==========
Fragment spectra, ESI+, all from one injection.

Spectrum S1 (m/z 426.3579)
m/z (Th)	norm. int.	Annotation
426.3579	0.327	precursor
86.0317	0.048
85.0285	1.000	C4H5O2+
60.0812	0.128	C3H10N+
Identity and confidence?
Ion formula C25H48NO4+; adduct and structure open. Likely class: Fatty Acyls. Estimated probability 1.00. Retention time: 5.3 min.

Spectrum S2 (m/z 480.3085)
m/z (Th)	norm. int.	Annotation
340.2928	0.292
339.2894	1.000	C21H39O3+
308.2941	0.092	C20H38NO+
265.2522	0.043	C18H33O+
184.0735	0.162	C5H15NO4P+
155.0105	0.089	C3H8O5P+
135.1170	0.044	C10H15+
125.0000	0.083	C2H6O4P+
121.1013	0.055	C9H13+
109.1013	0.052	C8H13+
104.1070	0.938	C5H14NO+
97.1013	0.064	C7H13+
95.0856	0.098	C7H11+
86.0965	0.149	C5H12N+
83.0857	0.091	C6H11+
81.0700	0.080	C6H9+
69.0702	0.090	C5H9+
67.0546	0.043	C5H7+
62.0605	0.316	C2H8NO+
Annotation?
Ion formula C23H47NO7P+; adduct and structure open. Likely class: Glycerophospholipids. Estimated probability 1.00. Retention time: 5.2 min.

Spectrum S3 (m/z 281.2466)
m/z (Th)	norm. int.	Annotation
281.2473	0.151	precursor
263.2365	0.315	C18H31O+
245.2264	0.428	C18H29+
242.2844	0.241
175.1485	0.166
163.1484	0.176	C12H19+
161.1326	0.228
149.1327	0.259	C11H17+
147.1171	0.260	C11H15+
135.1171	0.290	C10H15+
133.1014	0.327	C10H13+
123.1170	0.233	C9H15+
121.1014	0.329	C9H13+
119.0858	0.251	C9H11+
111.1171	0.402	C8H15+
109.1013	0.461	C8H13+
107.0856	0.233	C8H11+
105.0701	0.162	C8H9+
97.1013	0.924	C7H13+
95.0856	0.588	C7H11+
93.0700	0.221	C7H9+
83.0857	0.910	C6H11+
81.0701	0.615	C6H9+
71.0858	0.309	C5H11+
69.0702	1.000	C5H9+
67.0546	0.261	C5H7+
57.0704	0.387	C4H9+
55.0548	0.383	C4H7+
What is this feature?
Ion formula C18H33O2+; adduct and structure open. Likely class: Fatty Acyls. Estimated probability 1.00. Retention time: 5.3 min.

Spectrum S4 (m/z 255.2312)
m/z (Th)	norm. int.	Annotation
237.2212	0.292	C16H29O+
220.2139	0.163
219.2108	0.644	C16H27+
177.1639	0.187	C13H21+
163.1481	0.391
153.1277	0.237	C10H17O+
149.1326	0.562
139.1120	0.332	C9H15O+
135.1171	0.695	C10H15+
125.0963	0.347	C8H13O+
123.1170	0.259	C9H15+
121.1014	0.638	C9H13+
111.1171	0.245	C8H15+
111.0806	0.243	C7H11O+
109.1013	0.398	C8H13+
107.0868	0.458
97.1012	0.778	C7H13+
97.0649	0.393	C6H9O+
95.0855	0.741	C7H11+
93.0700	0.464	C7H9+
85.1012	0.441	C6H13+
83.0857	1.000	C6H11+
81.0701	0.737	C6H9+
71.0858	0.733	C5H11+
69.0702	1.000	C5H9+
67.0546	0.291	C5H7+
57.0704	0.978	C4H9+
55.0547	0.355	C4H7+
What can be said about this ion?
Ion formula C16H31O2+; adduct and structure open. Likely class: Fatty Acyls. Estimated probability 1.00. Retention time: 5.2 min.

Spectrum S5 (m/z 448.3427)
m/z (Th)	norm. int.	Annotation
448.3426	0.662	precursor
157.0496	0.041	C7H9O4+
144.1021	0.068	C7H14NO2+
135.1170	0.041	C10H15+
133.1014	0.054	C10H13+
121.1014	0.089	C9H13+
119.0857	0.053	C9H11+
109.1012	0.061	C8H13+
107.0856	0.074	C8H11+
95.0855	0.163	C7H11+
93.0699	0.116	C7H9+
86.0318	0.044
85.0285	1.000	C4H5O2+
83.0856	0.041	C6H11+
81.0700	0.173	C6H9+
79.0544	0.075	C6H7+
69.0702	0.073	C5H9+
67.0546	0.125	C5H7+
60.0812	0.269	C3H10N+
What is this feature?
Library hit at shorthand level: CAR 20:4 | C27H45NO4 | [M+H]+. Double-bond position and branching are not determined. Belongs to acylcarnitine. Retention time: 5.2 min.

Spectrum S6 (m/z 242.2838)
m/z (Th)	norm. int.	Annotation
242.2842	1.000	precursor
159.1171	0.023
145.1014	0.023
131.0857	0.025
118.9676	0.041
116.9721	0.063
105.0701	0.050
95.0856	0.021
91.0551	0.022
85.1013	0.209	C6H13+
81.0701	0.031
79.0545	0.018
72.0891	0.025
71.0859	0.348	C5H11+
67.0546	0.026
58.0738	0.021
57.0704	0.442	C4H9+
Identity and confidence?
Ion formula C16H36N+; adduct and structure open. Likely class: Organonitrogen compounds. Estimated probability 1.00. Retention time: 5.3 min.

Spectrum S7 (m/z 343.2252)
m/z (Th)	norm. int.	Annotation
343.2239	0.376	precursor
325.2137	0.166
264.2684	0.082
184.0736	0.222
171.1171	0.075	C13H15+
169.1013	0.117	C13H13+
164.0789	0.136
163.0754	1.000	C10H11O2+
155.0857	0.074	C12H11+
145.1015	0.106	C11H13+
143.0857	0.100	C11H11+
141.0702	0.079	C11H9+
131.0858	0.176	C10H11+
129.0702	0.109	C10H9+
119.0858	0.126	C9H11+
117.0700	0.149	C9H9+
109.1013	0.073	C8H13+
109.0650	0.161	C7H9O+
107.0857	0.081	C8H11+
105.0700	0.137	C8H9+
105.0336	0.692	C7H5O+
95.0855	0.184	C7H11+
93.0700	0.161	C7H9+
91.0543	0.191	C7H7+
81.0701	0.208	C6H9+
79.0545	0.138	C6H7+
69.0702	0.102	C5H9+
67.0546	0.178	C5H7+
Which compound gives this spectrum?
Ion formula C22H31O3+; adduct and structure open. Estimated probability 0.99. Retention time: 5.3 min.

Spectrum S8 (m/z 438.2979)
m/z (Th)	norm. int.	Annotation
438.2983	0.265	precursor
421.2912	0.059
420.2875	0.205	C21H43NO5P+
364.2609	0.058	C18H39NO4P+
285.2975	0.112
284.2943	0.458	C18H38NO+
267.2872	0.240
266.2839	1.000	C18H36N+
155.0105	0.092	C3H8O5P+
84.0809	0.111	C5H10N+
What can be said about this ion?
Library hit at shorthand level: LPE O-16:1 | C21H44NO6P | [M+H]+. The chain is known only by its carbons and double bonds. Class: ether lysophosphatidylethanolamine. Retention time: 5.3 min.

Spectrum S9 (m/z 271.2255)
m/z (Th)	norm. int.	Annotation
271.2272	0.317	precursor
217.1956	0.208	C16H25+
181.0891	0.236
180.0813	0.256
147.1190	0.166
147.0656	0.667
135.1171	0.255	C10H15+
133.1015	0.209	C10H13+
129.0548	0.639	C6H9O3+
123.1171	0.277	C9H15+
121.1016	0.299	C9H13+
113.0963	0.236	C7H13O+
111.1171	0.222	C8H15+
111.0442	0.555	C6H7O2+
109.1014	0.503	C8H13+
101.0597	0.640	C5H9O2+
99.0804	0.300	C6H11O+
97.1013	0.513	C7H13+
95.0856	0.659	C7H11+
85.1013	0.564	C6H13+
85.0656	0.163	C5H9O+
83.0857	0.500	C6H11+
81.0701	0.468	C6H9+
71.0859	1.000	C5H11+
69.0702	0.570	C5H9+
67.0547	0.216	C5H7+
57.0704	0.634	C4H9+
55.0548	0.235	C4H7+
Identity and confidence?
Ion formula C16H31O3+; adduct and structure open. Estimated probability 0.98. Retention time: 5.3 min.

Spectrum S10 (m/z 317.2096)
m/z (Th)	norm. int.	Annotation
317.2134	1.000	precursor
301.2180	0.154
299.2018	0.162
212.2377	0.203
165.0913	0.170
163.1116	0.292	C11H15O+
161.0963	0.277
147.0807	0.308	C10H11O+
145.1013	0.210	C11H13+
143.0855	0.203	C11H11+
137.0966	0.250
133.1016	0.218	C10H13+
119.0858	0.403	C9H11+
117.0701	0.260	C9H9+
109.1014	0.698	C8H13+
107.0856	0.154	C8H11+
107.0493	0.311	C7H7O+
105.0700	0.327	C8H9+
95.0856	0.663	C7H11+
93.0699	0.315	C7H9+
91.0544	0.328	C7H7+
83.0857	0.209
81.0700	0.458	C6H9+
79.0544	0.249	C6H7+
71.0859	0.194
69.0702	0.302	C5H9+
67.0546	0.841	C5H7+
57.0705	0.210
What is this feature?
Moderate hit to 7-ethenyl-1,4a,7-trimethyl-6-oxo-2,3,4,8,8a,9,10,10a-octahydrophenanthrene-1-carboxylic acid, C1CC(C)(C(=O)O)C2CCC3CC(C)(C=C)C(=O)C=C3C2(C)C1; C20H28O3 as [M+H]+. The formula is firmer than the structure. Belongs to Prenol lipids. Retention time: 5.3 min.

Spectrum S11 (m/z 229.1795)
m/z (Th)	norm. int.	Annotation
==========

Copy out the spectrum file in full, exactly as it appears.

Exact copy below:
Fragment spectra, ESI+, all from one injection.

Spectrum S1 (m/z 426.3579)
m/z (Th)	norm. int.	Annotation
426.3579	0.327	precursor
86.0317	0.048
85.0285	1.000	C4H5O2+
60.0812	0.128	C3H10N+
Identity and confidence?
Ion formula C25H48NO4+; adduct and structure open. Likely class: Fatty Acyls. Estimated probability 1.00. Retention time: 5.3 min.

Spectrum S2 (m/z 480.3085)
m/z (Th)	norm. int.	Annotation
340.2928	0.292
339.2894	1.000	C21H39O3+
308.2941	0.092	C20H38NO+
265.2522	0.043	C18H33O+
184.0735	0.162	C5H15NO4P+
155.0105	0.089	C3H8O5P+
135.1170	0.044	C10H15+
125.0000	0.083	C2H6O4P+
121.1013	0.055	C9H13+
109.1013	0.052	C8H13+
104.1070	0.938	C5H14NO+
97.1013	0.064	C7H13+
95.0856	0.098	C7H11+
86.0965	0.149	C5H12N+
83.0857	0.091	C6H11+
81.0700	0.080	C6H9+
69.0702	0.090	C5H9+
67.0546	0.043	C5H7+
62.0605	0.316	C2H8NO+
Annotation?
Ion formula C23H47NO7P+; adduct and structure open. Likely class: Glycerophospholipids. Estimated probability 1.00. Retention time: 5.2 min.

Spectrum S3 (m/z 281.2466)
m/z (Th)	norm. int.	Annotation
281.2473	0.151	precursor
263.2365	0.315	C18H31O+
245.2264	0.428	C18H29+
242.2844	0.241
175.1485	0.166
163.1484	0.176	C12H19+
161.1326	0.228
149.1327	0.259	C11H17+
147.1171	0.260	C11H15+
135.1171	0.290	C10H15+
133.1014	0.327	C10H13+
123.1170	0.233	C9H15+
121.1014	0.329	C9H13+
119.0858	0.251	C9H11+
111.1171	0.402	C8H15+
109.1013	0.461	C8H13+
107.0856	0.233	C8H11+
105.0701	0.162	C8H9+
97.1013	0.924	C7H13+
95.0856	0.588	C7H11+
93.0700	0.221	C7H9+
83.0857	0.910	C6H11+
81.0701	0.615	C6H9+
71.0858	0.309	C5H11+
69.0702	1.000	C5H9+
67.0546	0.261	C5H7+
57.0704	0.387	C4H9+
55.0548	0.383	C4H7+
What is this feature?
Ion formula C18H33O2+; adduct and structure open. Likely class: Fatty Acyls. Estimated probability 1.00. Retention time: 5.3 min.

Spectrum S4 (m/z 255.2312)
m/z (Th)	norm. int.	Annotation
237.2212	0.292	C16H29O+
220.2139	0.163
219.2108	0.644	C16H27+
177.1639	0.187	C13H21+
163.1481	0.391
153.1277	0.237	C10H17O+
149.1326	0.562
139.1120	0.332	C9H15O+
135.1171	0.695	C10H15+
125.0963	0.347	C8H13O+
123.1170	0.259	C9H15+
121.1014	0.638	C9H13+
111.1171	0.245	C8H15+
111.0806	0.243	C7H11O+
109.1013	0.398	C8H13+
107.0868	0.458
97.1012	0.778	C7H13+
97.0649	0.393	C6H9O+
95.0855	0.741	C7H11+
93.0700	0.464	C7H9+
85.1012	0.441	C6H13+
83.0857	1.000	C6H11+
81.0701	0.737	C6H9+
71.0858	0.733	C5H11+
69.0702	1.000	C5H9+
67.0546	0.291	C5H7+
57.0704	0.978	C4H9+
55.0547	0.355	C4H7+
What can be said about this ion?
Ion formula C16H31O2+; adduct and structure open. Likely class: Fatty Acyls. Estimated probability 1.00. Retention time: 5.2 min.

Spectrum S5 (m/z 448.3427)
m/z (Th)	norm. int.	Annotation
448.3426	0.662	precursor
157.0496	0.041	C7H9O4+
144.1021	0.068	C7H14NO2+
135.1170	0.041	C10H15+
133.1014	0.054	C10H13+
121.1014	0.089	C9H13+
119.0857	0.053	C9H11+
109.1012	0.061	C8H13+
107.0856	0.074	C8H11+
95.0855	0.163	C7H11+
93.0699	0.116	C7H9+
86.0318	0.044
85.0285	1.000	C4H5O2+
83.0856	0.041	C6H11+
81.0700	0.173	C6H9+
79.0544	0.075	C6H7+
69.0702	0.073	C5H9+
67.0546	0.125	C5H7+
60.0812	0.269	C3H10N+
What is this feature?
Library hit at shorthand level: CAR 20:4 | C27H45NO4 | [M+H]+. Double-bond position and branching are not determined. Belongs to acylcarnitine. Retention time: 5.2 min.

Spectrum S6 (m/z 242.2838)
m/z (Th)	norm. int.	Annotation
242.2842	1.000	precursor
159.1171	0.023
145.1014	0.023
131.0857	0.025
118.9676	0.041
116.9721	0.063
105.0701	0.050
95.0856	0.021
91.0551	0.022
85.1013	0.209	C6H13+
81.0701	0.031
79.0545	0.018
72.0891	0.025
71.0859	0.348	C5H11+
67.0546	0.026
58.0738	0.021
57.0704	0.442	C4H9+
Identity and confidence?
Ion formula C16H36N+; adduct and structure open. Likely class: Organonitrogen compounds. Estimated probability 1.00. Retention time: 5.3 min.

Spectrum S7 (m/z 343.2252)
m/z (Th)	norm. int.	Annotation
343.2239	0.376	precursor
325.2137	0.166
264.2684	0.082
184.0736	0.222
171.1171	0.075	C13H15+
169.1013	0.117	C13H13+
164.0789	0.136
163.0754	1.000	C10H11O2+
155.0857	0.074	C12H11+
145.1015	0.106	C11H13+
143.0857	0.100	C11H11+
141.0702	0.079	C11H9+
131.0858	0.176	C10H11+
129.0702	0.109	C10H9+
119.0858	0.126	C9H11+
117.0700	0.149	C9H9+
109.1013	0.073	C8H13+
109.0650	0.161	C7H9O+
107.0857	0.081	C8H11+
105.0700	0.137	C8H9+
105.0336	0.692	C7H5O+
95.0855	0.184	C7H11+
93.0700	0.161	C7H9+
91.0543	0.191	C7H7+
81.0701	0.208	C6H9+
79.0545	0.138	C6H7+
69.0702	0.102	C5H9+
67.0546	0.178	C5H7+
Which compound gives this spectrum?
Ion formula C22H31O3+; adduct and structure open. Estimated probability 0.99. Retention time: 5.3 min.

Spectrum S8 (m/z 438.2979)
m/z (Th)	norm. int.	Annotation
438.2983	0.265	precursor
421.2912	0.059
420.2875	0.205	C21H43NO5P+
364.2609	0.058	C18H39NO4P+
285.2975	0.112
284.2943	0.458	C18H38NO+
267.2872	0.240
266.2839	1.000	C18H36N+
155.0105	0.092	C3H8O5P+
84.0809	0.111	C5H10N+
What can be said about this ion?
Library hit at shorthand level: LPE O-16:1 | C21H44NO6P | [M+H]+. The chain is known only by its carbons and double bonds. Class: ether lysophosphatidylethanolamine. Retention time: 5.3 min.

Spectrum S9 (m/z 271.2255)
m/z (Th)	norm. int.	Annotation
271.2272	0.317	precursor
217.1956	0.208	C16H25+
181.0891	0.236
180.0813	0.256
147.1190	0.166
147.0656	0.667
135.1171	0.255	C10H15+
133.1015	0.209	C10H13+
129.0548	0.639	C6H9O3+
123.1171	0.277	C9H15+
121.1016	0.299	C9H13+
113.0963	0.236	C7H13O+
111.1171	0.222	C8H15+
111.0442	0.555	C6H7O2+
109.1014	0.503	C8H13+
101.0597	0.640	C5H9O2+
99.0804	0.300	C6H11O+
97.1013	0.513	C7H13+
95.0856	0.659	C7H11+
85.1013	0.564	C6H13+
85.0656	0.163	C5H9O+
83.0857	0.500	C6H11+
81.0701	0.468	C6H9+
71.0859	1.000	C5H11+
69.0702	0.570	C5H9+
67.0547	0.216	C5H7+
57.0704	0.634	C4H9+
55.0548	0.235	C4H7+
Identity and confidence?
Ion formula C16H31O3+; adduct and structure open. Estimated probability 0.98. Retention time: 5.3 min.

Spectrum S10 (m/z 317.2096)
m/z (Th)	norm. int.	Annotation
317.2134	1.000	precursor
301.2180	0.154
299.2018	0.162
212.2377	0.203
165.0913	0.170
163.1116	0.292	C11H15O+
161.0963	0.277
147.0807	0.308	C10H11O+
145.1013	0.210	C11H13+
143.0855	0.203	C11H11+
137.0966	0.250
133.1016	0.218	C10H13+
119.0858	0.403	C9H11+
117.0701	0.260	C9H9+
109.1014	0.698	C8H13+
107.0856	0.154	C8H11+
107.0493	0.311	C7H7O+
105.0700	0.327	C8H9+
95.0856	0.663	C7H11+
93.0699	0.315	C7H9+
91.0544	0.328	C7H7+
83.0857	0.209
81.0700	0.458	C6H9+
79.0544	0.249	C6H7+
71.0859	0.194
69.0702	0.302	C5H9+
67.0546	0.841	C5H7+
57.0705	0.210
What is this feature?
Moderate hit to 7-ethenyl-1,4a,7-trimethyl-6-oxo-2,3,4,8,8a,9,10,10a-octahydrophenanthrene-1-carboxylic acid, C1CC(C)(C(=O)O)C2CCC3CC(C)(C=C)C(=O)C=C3C2(C)C1; C20H28O3 as [M+H]+. The formula is firmer than the structure. Belongs to Prenol lipids. Retention time: 5.3 min.

Spectrum S11 (m/z 229.1795)
m/z (Th)	norm. int.	Annotation